You would expect that the contract would give the producers the right to tell parts of your life story in conjunction with the show you are appearing on. But the Life Story provision you will find in these contracts not only gives the producer that right, it sometimes gives the producer the exclusive right to sell your entire life story, not just in conjunction with the television show, but also theatrical motion pictures, stage plays, radio, internet, etc.  The consequences of this provision mean that if the producers think you have an interesting life story, they can decide to make a movie about your life, without paying you any additional money, or even consulting with you on the story.  Sometimes these contracts will extend the exclusive period for a year after the show airs, and then give the producer the non-exclusive right to your life story in the future.  So even if five years down the road you do something really interesting (much more interesting than appearing on a reality show), the producers can go ahead with their movie about you.

 3. The Right to Defame You

The reality show contract also contains a provision that allows the producers to present you in any way they want, even if it is completely untruthful, and you cannot sue them for that.  In theory, if the producer wants to edit the footage to make it look like you are a racist psychopath who gets his greatest pleasure from killing babies and raping nuns, they can do so, and there is nothing you can do about it.  So if you think that your appearance on the program will make you look good, keep in mind that you don’t control the footage, the producer does.

 4. No Pay for Months

For those shows that call themselves “game shows” with a cash prize (everything from Deal or No Deal to Bachelor Pad, they will typically say that no payment is due to the winner until 90 days after the final installment of the show airs.  I can speak from personal experience, having won on a game show, that the check is FedEx’d to you on day 89, so it arrives on day 90.  But if the reason you went on the show was to make a quick buck, keep in mind that you are going to typically wait four to nine months before that check arrives.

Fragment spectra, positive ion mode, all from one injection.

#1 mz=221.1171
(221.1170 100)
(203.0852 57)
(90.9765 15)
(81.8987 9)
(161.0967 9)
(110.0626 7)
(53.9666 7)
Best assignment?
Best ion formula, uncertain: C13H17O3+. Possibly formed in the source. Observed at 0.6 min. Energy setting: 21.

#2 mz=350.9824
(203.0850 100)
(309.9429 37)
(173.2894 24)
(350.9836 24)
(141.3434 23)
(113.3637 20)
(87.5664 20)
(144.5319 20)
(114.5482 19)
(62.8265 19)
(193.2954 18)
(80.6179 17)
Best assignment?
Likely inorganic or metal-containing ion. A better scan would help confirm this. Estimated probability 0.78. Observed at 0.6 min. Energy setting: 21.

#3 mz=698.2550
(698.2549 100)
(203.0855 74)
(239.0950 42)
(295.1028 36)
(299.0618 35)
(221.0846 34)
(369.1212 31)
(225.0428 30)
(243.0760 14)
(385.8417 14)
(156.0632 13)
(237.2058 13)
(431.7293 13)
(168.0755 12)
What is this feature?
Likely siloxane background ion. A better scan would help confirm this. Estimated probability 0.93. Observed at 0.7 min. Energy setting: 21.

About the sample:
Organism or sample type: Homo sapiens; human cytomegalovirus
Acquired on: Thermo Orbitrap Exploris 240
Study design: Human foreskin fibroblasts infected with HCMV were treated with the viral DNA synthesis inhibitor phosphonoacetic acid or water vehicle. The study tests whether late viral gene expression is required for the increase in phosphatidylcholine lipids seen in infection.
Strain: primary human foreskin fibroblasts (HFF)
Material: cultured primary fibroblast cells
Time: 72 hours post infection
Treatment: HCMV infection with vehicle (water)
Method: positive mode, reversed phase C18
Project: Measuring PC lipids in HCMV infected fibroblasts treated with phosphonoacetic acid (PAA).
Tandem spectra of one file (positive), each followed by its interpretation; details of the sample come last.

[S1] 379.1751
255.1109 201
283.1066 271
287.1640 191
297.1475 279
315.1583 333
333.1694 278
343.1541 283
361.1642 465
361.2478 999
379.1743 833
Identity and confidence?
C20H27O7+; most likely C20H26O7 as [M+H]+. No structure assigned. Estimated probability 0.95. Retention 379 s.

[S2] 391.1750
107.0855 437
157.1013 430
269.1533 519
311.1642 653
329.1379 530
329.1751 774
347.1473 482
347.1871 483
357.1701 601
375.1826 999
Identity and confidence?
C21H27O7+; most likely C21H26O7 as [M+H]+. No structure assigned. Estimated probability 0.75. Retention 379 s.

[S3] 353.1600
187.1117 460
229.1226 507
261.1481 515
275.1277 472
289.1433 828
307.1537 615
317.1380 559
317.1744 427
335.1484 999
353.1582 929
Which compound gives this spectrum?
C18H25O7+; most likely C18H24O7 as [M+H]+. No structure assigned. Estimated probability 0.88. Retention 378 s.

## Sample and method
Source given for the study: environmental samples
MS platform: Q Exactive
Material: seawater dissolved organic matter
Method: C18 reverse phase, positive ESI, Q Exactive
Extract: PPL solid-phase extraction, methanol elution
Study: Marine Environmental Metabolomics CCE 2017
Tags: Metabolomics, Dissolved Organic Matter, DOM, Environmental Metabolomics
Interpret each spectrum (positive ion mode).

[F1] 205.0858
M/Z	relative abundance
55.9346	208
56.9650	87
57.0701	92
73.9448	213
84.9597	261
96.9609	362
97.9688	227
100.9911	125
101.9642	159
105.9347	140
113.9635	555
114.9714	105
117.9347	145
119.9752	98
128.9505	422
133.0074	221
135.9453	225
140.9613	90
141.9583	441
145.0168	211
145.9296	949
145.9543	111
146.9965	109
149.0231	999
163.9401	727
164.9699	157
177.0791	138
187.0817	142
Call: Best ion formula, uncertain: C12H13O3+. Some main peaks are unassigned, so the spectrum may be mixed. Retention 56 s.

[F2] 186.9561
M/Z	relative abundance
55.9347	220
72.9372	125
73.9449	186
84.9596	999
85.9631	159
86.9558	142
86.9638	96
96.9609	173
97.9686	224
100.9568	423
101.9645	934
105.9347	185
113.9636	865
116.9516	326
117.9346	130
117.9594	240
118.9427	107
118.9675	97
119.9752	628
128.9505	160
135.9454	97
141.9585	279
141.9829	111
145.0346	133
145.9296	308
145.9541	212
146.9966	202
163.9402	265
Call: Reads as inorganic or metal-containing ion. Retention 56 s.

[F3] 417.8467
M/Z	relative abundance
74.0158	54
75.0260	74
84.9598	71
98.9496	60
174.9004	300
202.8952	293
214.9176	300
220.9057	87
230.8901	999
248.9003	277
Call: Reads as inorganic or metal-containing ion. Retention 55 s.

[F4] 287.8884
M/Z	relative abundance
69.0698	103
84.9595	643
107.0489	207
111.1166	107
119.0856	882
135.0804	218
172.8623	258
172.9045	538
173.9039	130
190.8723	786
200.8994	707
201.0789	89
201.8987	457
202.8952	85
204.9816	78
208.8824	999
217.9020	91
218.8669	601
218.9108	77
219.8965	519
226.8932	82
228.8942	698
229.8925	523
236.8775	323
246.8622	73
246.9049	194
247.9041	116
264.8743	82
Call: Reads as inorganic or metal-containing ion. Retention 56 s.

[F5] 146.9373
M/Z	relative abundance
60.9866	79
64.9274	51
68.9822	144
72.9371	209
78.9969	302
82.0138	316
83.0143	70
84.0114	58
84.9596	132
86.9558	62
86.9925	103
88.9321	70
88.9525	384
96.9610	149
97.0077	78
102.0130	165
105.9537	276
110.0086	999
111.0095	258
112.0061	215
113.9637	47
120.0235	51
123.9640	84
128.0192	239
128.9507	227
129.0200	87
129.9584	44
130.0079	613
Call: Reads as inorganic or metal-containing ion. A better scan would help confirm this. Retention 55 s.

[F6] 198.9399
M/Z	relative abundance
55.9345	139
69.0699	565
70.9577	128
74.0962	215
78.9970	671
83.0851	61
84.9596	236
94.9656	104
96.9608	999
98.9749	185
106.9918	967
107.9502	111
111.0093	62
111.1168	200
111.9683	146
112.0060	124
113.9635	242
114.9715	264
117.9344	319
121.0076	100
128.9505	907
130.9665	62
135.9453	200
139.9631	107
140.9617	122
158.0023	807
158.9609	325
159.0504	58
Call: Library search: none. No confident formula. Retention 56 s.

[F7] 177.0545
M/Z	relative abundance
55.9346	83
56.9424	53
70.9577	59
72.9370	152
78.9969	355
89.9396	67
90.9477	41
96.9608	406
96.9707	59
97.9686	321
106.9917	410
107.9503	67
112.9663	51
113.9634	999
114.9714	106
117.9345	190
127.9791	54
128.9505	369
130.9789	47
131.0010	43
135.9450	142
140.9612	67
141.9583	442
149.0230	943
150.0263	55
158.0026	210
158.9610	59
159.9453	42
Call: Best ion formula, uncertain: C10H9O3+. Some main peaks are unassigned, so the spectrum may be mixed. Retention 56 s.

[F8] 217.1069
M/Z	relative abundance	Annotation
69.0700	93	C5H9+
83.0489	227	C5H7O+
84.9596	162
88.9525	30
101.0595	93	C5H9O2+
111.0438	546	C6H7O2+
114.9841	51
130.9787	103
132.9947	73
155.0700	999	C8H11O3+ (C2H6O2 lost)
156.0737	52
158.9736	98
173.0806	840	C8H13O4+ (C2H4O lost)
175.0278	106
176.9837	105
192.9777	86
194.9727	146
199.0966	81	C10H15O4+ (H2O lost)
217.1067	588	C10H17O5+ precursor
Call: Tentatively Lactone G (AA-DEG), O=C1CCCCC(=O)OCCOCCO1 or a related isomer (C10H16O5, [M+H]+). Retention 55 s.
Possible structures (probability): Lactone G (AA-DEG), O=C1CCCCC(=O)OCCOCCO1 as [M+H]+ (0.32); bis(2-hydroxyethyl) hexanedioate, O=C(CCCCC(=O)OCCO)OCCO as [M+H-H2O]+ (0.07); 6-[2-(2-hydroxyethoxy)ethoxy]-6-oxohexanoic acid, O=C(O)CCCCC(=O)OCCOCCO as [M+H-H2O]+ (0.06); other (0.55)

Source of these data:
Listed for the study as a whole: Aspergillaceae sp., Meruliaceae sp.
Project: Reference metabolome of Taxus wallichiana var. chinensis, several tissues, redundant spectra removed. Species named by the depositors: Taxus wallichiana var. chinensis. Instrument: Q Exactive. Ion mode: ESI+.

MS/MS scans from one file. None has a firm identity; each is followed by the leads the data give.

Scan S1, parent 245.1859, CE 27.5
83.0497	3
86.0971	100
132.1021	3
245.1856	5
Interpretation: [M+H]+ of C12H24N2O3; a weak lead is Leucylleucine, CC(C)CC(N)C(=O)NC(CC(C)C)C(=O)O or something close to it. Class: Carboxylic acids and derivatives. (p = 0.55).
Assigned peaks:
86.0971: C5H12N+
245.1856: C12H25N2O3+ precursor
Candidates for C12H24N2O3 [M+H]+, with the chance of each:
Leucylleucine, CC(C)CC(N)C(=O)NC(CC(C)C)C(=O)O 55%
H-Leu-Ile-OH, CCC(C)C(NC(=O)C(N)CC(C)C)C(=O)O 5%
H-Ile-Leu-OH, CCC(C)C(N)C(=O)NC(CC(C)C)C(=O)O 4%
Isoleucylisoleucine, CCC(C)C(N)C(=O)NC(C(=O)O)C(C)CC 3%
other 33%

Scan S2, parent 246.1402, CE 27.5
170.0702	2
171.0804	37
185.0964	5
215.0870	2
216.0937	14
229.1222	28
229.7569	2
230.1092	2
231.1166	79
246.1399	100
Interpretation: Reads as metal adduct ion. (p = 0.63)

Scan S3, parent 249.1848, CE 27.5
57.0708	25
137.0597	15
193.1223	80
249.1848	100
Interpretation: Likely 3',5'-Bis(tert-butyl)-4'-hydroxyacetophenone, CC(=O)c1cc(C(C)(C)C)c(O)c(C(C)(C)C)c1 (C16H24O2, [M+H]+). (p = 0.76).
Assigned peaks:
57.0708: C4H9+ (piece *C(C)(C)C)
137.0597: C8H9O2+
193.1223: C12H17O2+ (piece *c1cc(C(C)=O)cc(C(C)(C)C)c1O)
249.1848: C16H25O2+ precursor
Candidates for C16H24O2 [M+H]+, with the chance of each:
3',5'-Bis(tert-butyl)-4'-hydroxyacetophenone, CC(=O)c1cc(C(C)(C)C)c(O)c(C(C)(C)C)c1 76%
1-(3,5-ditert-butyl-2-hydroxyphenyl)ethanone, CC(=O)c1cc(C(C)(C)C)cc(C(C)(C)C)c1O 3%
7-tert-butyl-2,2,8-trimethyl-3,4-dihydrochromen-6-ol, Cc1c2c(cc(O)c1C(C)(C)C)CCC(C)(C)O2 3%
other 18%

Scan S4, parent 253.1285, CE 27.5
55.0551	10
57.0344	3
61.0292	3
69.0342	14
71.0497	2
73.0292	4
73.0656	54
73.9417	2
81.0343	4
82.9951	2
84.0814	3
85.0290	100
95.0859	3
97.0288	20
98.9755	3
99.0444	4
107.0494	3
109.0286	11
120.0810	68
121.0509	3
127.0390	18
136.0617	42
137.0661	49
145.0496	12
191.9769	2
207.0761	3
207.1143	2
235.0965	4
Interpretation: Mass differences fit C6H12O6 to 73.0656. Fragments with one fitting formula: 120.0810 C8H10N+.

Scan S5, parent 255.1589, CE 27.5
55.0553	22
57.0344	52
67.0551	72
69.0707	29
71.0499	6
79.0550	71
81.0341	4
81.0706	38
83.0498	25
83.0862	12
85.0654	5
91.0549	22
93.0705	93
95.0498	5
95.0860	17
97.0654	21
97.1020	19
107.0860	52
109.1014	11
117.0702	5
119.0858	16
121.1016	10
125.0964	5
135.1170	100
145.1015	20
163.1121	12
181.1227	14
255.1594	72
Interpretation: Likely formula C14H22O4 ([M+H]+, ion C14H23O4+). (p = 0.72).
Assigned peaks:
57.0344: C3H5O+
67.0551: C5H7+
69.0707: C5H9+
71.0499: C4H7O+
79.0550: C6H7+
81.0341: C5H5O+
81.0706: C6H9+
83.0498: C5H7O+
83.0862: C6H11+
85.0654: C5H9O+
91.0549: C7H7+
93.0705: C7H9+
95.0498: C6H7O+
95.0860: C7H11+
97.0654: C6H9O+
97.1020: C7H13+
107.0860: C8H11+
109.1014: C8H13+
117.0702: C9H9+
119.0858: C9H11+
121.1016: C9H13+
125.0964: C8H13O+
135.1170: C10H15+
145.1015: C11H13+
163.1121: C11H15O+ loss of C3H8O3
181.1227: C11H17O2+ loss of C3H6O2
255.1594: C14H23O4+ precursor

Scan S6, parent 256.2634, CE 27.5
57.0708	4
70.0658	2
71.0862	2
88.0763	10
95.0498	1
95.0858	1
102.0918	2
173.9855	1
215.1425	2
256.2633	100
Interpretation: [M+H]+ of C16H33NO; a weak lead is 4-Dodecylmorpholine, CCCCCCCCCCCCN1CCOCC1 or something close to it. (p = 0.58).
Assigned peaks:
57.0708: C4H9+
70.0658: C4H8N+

5. 10% of Future Earnings

After Bethany Frankel parleyed her turn on Real Housewives of New York into a $120 million dollar sale of her Skinnygirl cocktail line, the producers of some of these shows said, “I want a piece of that.”  So now some reality shows include what I will call the Bethany Clause, which says that the producer is entitled to 10% of all future earnings you make from outside businesses (not acting gigs) for a certain period of time after the show airs.  That’s right, despite the fact that the producers didn’t really pay you anything to be on the show, and have already obtained the right to exploit your life any way they want to, now they want 10% of your future earnings.   Are you outraged yet?  You should be.

And these provisions are fairly common in any reality show contract, especially those with a large cash prize or that shoot for more than a few days.  And yes, some people have parlayed their stint on reality shows to significant fame and fortune.  But the vast majority does not.  So before you run out and join the first show that wants to sign you up, think about the possible long term consequences on your career, or else hire an attorney to help you deal with these issues.

Coming soon: Five More Horrible Provisions in Reality Show Contracts.